Wednesday, June 25, 2014

pond life

I found a cool route this morning around some man-made ponds in an office park. I saw water fowl (geese, two kinds of duck, and herons), several kinds of songbirds, turtles from dinner plate size all the way down to one that was the size of a quarter, a rabbit and lots of squirrels. Just a normal day in a pond.


Thursday, June 19, 2014

little nature things

Walking. It is such a simple act for our bodies, but the very act of walking is special on so many levels. Today I have been thinking on the physical, mental, social aspects of simply walking.

I usually walk in the morning, after a few stretches. It's my wake-up routine. I feel my body in motion on the ground, the earth's surface, whatever that surface may be on the route available. I try for grass or dirt, but that's not always an option. The body is good about the job of planting the feet safely, always ready to alert the mind for pain avoidance. It's the sensation of movement through the air that I love, the exhilaration of motion through the wind, the rain, the heat, or the cold, with the grounding of my feet, like the beat of my heart.

So, the body is busy, watching for rocks and holes. What does the mind do while it is along for the ride? Sometimes it's a meditation day, with just enough external focus to keep me safe while breathing in and breathing out. Sometimes it's thinking through tough problems or making plans. Sometimes it's letting the creative thoughts have full rein. 

Sometimes it's noticing things: new things, changing things, colors, plants, or even a restaurant to try later. A friend coined the phrase "little nature things" that she focuses on while she does her morning walks. She collects these things in her mind as she moves along. For example, she notes the first day the live oaks show their buds for blooming, or the birds she sees. 

The physical and mental aspects of walking are experienced by me alone, but part of walking is also engaging with everyone and everything around me. I used to walk back and forth to work and was able to greet the same neighbors every day along the way. I once asked a fellow passerby a question about a plant growing in someone's yard, then after passing the same person over and over, and seeing them in the coffee shop, a cherished friendship has developed.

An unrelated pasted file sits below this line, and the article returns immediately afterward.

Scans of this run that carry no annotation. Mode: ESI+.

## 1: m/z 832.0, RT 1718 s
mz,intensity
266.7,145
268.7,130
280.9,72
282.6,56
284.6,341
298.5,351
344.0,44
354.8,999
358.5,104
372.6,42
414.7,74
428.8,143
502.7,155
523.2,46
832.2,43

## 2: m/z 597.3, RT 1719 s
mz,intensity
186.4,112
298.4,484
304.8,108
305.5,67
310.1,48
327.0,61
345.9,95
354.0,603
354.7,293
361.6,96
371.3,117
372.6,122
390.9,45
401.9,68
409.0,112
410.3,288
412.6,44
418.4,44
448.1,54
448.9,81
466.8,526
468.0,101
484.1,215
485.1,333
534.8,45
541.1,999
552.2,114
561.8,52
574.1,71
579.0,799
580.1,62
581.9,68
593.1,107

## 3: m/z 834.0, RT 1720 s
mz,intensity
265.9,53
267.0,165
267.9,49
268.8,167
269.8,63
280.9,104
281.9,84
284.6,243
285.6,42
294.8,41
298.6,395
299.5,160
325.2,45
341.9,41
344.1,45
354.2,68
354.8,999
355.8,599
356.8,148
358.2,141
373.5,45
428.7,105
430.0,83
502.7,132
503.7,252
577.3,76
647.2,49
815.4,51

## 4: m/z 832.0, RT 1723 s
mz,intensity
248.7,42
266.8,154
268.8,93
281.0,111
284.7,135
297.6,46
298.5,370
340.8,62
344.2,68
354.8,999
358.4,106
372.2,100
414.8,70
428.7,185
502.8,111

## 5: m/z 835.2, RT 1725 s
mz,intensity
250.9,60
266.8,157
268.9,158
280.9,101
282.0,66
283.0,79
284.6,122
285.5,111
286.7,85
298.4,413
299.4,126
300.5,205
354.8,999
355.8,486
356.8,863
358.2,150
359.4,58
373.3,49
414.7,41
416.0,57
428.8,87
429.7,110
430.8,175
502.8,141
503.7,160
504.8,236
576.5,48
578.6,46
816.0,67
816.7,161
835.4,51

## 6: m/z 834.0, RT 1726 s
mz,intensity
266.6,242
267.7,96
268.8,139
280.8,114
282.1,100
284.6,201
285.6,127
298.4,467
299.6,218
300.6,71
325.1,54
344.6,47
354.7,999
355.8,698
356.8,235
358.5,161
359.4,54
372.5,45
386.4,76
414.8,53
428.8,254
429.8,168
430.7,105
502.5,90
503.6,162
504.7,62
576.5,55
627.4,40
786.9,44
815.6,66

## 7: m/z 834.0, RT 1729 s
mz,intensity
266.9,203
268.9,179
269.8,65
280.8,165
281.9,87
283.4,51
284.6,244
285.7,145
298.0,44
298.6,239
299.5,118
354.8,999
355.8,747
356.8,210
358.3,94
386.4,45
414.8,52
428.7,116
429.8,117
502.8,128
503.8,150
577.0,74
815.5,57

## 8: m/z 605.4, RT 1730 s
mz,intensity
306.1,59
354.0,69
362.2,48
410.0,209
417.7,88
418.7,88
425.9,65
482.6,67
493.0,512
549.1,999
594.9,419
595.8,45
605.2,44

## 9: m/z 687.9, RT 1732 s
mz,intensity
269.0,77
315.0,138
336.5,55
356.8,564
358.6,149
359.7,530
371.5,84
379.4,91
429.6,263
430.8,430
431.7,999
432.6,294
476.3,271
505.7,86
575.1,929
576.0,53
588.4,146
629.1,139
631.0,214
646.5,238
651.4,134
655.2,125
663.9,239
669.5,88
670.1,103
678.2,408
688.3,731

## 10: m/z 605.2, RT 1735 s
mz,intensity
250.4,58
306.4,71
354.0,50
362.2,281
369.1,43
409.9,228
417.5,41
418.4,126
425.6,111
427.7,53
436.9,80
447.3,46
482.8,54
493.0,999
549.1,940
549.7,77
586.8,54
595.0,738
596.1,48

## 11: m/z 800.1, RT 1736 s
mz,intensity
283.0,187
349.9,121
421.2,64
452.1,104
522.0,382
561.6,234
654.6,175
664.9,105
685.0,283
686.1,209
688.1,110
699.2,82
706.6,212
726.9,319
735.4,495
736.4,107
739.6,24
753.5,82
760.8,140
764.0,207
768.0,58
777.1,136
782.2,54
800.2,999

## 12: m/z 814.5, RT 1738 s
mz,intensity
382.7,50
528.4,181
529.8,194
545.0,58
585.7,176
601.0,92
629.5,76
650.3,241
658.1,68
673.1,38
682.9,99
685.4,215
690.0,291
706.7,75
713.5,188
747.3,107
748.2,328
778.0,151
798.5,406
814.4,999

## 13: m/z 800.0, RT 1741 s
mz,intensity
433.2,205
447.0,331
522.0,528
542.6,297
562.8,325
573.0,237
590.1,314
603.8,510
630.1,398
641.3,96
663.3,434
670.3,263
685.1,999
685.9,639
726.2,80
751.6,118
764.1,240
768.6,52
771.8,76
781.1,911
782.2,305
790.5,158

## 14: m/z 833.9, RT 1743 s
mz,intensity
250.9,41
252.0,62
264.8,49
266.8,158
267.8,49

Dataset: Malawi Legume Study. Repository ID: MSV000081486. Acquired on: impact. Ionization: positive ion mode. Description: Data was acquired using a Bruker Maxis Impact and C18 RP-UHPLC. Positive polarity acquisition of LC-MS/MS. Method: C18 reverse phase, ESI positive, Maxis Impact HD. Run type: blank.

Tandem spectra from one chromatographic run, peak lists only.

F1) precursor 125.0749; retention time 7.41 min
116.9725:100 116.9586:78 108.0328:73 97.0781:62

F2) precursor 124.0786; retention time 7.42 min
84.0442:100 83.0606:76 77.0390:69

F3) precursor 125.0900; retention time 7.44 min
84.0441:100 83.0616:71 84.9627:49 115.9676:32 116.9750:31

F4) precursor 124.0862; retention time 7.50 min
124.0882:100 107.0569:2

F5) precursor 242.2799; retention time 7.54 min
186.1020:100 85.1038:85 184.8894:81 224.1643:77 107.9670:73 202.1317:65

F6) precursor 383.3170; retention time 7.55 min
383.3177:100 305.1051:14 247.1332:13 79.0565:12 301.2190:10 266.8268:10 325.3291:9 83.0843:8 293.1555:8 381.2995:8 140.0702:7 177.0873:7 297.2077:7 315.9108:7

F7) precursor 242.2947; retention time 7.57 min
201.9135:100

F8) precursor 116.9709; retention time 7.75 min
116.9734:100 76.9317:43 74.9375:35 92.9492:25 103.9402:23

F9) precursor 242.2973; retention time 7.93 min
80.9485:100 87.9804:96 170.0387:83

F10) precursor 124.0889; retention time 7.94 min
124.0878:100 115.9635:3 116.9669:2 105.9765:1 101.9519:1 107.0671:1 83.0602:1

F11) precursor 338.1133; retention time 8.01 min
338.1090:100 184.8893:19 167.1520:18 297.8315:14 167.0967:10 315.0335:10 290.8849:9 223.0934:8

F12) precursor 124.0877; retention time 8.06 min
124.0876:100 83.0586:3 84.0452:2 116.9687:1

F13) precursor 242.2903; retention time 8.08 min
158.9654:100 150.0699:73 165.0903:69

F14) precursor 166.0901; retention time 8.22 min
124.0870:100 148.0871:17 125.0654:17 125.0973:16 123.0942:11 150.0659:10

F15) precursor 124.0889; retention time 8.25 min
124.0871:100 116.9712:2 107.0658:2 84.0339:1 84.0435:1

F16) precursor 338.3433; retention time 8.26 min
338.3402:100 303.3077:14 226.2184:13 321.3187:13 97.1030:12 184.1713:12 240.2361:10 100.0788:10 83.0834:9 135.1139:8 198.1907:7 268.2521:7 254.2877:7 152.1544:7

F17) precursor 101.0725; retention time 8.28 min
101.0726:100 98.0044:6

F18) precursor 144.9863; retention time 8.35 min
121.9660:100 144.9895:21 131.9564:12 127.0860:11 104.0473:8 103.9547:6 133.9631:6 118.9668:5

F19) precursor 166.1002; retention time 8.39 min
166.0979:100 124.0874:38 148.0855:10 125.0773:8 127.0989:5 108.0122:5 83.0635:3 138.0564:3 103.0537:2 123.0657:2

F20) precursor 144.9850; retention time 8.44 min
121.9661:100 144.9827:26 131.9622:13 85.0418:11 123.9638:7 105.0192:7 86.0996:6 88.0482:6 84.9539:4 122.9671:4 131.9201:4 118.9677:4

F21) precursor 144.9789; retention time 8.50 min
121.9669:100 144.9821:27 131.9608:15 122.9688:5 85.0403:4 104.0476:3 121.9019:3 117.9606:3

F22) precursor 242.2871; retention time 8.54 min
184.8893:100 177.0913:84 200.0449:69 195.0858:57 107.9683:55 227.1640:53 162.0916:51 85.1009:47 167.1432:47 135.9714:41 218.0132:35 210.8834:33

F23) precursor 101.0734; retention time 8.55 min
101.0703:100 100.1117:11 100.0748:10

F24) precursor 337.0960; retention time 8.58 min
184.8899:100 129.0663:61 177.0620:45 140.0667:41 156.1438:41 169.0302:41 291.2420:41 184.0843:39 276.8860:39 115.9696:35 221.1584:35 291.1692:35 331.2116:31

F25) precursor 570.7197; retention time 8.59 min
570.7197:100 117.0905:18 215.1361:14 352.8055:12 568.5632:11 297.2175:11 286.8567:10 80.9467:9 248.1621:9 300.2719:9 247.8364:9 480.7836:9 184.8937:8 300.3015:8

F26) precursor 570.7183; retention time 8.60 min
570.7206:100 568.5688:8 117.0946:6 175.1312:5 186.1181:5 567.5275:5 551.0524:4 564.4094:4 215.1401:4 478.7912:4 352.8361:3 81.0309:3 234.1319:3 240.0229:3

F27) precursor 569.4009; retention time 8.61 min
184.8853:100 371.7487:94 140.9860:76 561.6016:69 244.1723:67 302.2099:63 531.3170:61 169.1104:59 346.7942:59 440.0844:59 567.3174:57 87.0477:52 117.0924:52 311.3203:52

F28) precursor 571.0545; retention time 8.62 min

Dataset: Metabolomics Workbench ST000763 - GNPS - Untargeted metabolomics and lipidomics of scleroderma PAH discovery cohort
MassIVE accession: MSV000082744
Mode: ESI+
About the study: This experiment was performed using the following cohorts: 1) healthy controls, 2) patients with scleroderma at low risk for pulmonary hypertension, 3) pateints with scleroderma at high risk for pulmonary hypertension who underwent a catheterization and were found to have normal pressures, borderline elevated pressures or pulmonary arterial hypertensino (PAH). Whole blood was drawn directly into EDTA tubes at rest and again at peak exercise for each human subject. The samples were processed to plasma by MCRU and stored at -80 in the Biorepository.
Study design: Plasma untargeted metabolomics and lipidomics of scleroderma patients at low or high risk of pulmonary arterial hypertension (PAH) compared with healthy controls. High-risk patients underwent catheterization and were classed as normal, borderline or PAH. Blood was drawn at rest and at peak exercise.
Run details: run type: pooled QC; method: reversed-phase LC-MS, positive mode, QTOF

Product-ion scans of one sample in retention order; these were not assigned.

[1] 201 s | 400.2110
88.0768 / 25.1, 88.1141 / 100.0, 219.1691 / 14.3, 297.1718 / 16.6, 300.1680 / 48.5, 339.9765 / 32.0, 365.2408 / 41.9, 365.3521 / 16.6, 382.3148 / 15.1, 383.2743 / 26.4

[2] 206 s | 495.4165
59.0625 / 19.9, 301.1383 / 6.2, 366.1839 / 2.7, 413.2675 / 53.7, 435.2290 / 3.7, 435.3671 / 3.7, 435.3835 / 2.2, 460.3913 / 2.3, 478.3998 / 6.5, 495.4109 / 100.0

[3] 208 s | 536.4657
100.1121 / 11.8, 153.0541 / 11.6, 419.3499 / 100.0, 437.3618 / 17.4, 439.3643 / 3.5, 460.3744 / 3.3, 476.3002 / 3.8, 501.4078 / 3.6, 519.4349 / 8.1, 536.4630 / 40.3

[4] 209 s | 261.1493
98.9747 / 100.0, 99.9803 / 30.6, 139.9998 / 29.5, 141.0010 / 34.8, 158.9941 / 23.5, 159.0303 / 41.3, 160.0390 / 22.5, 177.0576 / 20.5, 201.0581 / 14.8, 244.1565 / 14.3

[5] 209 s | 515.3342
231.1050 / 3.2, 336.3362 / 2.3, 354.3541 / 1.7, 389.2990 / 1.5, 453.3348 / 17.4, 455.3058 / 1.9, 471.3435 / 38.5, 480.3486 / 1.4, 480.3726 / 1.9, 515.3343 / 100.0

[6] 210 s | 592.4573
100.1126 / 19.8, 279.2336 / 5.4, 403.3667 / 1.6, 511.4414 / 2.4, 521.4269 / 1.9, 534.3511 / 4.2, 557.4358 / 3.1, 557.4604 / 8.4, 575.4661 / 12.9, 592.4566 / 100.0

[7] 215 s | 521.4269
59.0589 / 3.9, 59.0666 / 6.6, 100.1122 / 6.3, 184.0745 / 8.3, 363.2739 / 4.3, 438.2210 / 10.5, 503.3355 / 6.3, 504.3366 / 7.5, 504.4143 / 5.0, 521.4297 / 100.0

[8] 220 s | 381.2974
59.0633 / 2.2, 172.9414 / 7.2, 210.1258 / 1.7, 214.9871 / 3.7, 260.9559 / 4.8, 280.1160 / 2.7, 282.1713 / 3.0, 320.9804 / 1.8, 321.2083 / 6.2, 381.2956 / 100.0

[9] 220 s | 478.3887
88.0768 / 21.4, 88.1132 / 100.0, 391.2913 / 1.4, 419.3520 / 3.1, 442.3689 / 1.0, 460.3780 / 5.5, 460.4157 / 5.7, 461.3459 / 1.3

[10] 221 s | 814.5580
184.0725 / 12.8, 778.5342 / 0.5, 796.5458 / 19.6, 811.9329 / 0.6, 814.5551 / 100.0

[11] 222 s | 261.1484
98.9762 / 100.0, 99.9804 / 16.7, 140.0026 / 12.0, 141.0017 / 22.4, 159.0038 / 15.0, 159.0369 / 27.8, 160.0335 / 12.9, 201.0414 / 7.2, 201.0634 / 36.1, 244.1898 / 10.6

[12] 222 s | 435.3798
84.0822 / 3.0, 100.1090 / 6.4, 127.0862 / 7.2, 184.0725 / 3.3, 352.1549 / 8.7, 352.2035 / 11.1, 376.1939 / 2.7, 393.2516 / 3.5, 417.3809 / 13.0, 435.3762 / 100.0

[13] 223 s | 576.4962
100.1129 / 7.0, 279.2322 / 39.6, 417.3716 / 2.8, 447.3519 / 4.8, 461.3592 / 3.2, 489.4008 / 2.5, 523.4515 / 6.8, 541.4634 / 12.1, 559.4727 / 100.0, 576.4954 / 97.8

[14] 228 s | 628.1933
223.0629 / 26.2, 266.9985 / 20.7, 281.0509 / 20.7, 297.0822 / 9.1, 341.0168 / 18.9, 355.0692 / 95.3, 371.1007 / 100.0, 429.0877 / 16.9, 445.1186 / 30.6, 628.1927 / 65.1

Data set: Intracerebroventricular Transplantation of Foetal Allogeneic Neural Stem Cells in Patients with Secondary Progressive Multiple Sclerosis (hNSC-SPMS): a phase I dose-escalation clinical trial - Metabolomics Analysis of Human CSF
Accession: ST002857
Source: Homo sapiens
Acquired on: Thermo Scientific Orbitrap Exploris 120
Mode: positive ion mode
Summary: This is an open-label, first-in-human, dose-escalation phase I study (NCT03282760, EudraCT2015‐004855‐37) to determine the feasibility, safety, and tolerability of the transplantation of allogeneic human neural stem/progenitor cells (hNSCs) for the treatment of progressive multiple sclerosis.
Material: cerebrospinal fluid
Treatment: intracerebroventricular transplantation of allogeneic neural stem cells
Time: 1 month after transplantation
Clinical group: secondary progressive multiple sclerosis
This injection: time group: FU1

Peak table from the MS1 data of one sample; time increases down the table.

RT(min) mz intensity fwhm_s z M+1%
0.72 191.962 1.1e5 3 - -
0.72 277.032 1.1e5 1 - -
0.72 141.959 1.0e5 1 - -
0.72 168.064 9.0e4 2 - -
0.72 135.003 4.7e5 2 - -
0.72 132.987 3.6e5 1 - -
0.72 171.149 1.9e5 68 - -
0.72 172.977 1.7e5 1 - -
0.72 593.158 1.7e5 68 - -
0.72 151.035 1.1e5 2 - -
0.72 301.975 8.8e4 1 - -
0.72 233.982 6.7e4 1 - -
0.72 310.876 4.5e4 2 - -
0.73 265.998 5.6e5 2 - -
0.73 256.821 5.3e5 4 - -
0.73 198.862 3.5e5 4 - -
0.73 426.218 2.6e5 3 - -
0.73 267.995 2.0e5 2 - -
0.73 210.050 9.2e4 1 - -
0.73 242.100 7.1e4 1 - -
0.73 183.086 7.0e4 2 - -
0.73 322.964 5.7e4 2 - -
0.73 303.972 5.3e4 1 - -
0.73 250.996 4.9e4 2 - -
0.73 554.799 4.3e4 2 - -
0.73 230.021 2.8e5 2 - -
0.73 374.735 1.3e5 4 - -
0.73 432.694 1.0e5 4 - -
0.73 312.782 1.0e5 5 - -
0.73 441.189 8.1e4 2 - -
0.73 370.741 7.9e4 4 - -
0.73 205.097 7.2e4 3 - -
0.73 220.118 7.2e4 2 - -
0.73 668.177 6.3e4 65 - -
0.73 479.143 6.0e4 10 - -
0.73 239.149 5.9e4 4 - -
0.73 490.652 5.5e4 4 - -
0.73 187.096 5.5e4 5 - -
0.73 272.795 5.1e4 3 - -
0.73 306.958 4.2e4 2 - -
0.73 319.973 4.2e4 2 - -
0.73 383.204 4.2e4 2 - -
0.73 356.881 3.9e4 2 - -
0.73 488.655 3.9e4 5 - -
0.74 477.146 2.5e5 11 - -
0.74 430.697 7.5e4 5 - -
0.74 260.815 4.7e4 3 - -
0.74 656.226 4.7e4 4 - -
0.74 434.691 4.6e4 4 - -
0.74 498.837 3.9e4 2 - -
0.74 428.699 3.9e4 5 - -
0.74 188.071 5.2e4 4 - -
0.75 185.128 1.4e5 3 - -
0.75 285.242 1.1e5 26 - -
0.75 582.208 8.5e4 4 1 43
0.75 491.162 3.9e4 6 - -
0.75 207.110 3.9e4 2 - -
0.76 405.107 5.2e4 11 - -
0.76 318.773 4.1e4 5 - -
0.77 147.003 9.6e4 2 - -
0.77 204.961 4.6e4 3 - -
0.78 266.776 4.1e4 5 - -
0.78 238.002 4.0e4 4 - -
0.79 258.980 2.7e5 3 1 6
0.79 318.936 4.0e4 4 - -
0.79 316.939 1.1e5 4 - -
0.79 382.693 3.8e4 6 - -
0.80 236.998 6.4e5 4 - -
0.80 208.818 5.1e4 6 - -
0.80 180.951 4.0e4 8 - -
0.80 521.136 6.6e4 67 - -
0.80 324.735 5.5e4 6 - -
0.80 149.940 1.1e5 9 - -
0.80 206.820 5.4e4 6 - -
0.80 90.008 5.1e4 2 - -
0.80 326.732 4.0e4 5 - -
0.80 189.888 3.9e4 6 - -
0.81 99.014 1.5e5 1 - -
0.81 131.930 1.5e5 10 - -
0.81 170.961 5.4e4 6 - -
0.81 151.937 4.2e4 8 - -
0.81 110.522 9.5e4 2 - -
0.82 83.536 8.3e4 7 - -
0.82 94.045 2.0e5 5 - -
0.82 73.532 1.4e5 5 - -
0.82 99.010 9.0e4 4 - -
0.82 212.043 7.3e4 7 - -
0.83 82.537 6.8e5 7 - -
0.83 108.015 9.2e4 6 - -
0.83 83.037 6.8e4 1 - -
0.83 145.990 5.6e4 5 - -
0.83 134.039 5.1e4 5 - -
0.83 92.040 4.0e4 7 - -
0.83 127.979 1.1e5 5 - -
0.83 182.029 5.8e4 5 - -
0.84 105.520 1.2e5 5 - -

Think about sharing that walking space. You and another living thing on two different intersecting paths. Or sharing a whole walk with a friend, chatting along the way. This morning, I temporarily shared my space with this turtle.


Tuesday, June 17, 2014

the apartment project

Two years ago, we gave away the last of the furniture and moved aboard our sailboat to explore the US East Coast and Bahamas. Now, we find change in the air once more and we will be taking jobs and fitting out an apartment. Suffice to say that we love sailing, we love moving around and we love the people we met along the way, but we missed the mental engagement of our high-tech jobs. There are certainly challenges to the sailing life: analyzing weather patterns, navigation and the inevitable tricky repairs, but it's not the same as the day-to-day mental exercise that is solving computer problems. Exercise is a good thing.

Moving from boat to shore will be a new experience. When we got our first apartment, in 1978, our parents gave us well-loved furniture and we filled in the gaps by frequenting garage sales.  Our parents don't have any cast-offs this time. We'll be starting from scratch.

Scratch is a good place to start. Living on the boat has made me realize how few things we really need. I haven't missed any of the possessions that once filled our three-bedroom house, acquired over years of consumerism. It makes me squirm, how much importance I once attached to things like a miniature Christmas tree with hand-blown glass ornaments. Really?! This time around, I don't want to bring in anything beyond the barest essentials. We will head back out on the water in a few years again. 

The main reason I don't want unnecessary stuff is I want to focus my life outside my living space. I've gotten spoiled by being outdoors so much. I love going out to eat with friends. I love going for a walk. I want a regular yoga class again. I don't want to surround myself with objects that need attention and dusting. If I want to see art (and I do!), I'll go to the art museum (and I will!). 

Here's my plan, keeping the principles of minimalism and reusing in mind:

Kitchen
We have most of the things we need for cooking and eating already on the boat. If we need any more dishes or mugs, I know where the thrift store is. We'll need bar stools, but hope to buy those used, via Craigslist or a consignment store. If we can't find any decent ones, it may be a trip to Ikea.

Living room
Bike storage? I'm not sure yet what we will put in the living room. We'll use the breakfast bar as a place to sit and write. Maybe we'll find a comfy chair or two and a TV. The bass and ukelele can lean against the wall.

Bedroom
We'll get a futon, preferably new in this case. Not a bed, just a futon on the floor. We slept on the floor for years before the kids were born and when they were little. It keeps one agile, hopping up from the floor. It kept the kids from falling out. There is no need for under bed storage, because I don't plan on having anything to store. Bedside tables are unnecessary, the phone (alarm clock, book and flashlight, all in one) can sit on the floor next to the bed. We keep what few clothes we have in plastic bins now, so there is no need to buy dressers. The plastic bins will go in the closet with the hanging clothes. There will be plenty of room.

Stuff
I suppose we'll need a wastebasket, shower curtain and a broom. There are a few odds and ends we'll probably end up having to buy, but I don't think there are many things needed in this category. A toaster is pretty high on my list of "wants", but it can wait. I've managed quite well without one for the past two years. Maybe there will be one at the thrift store.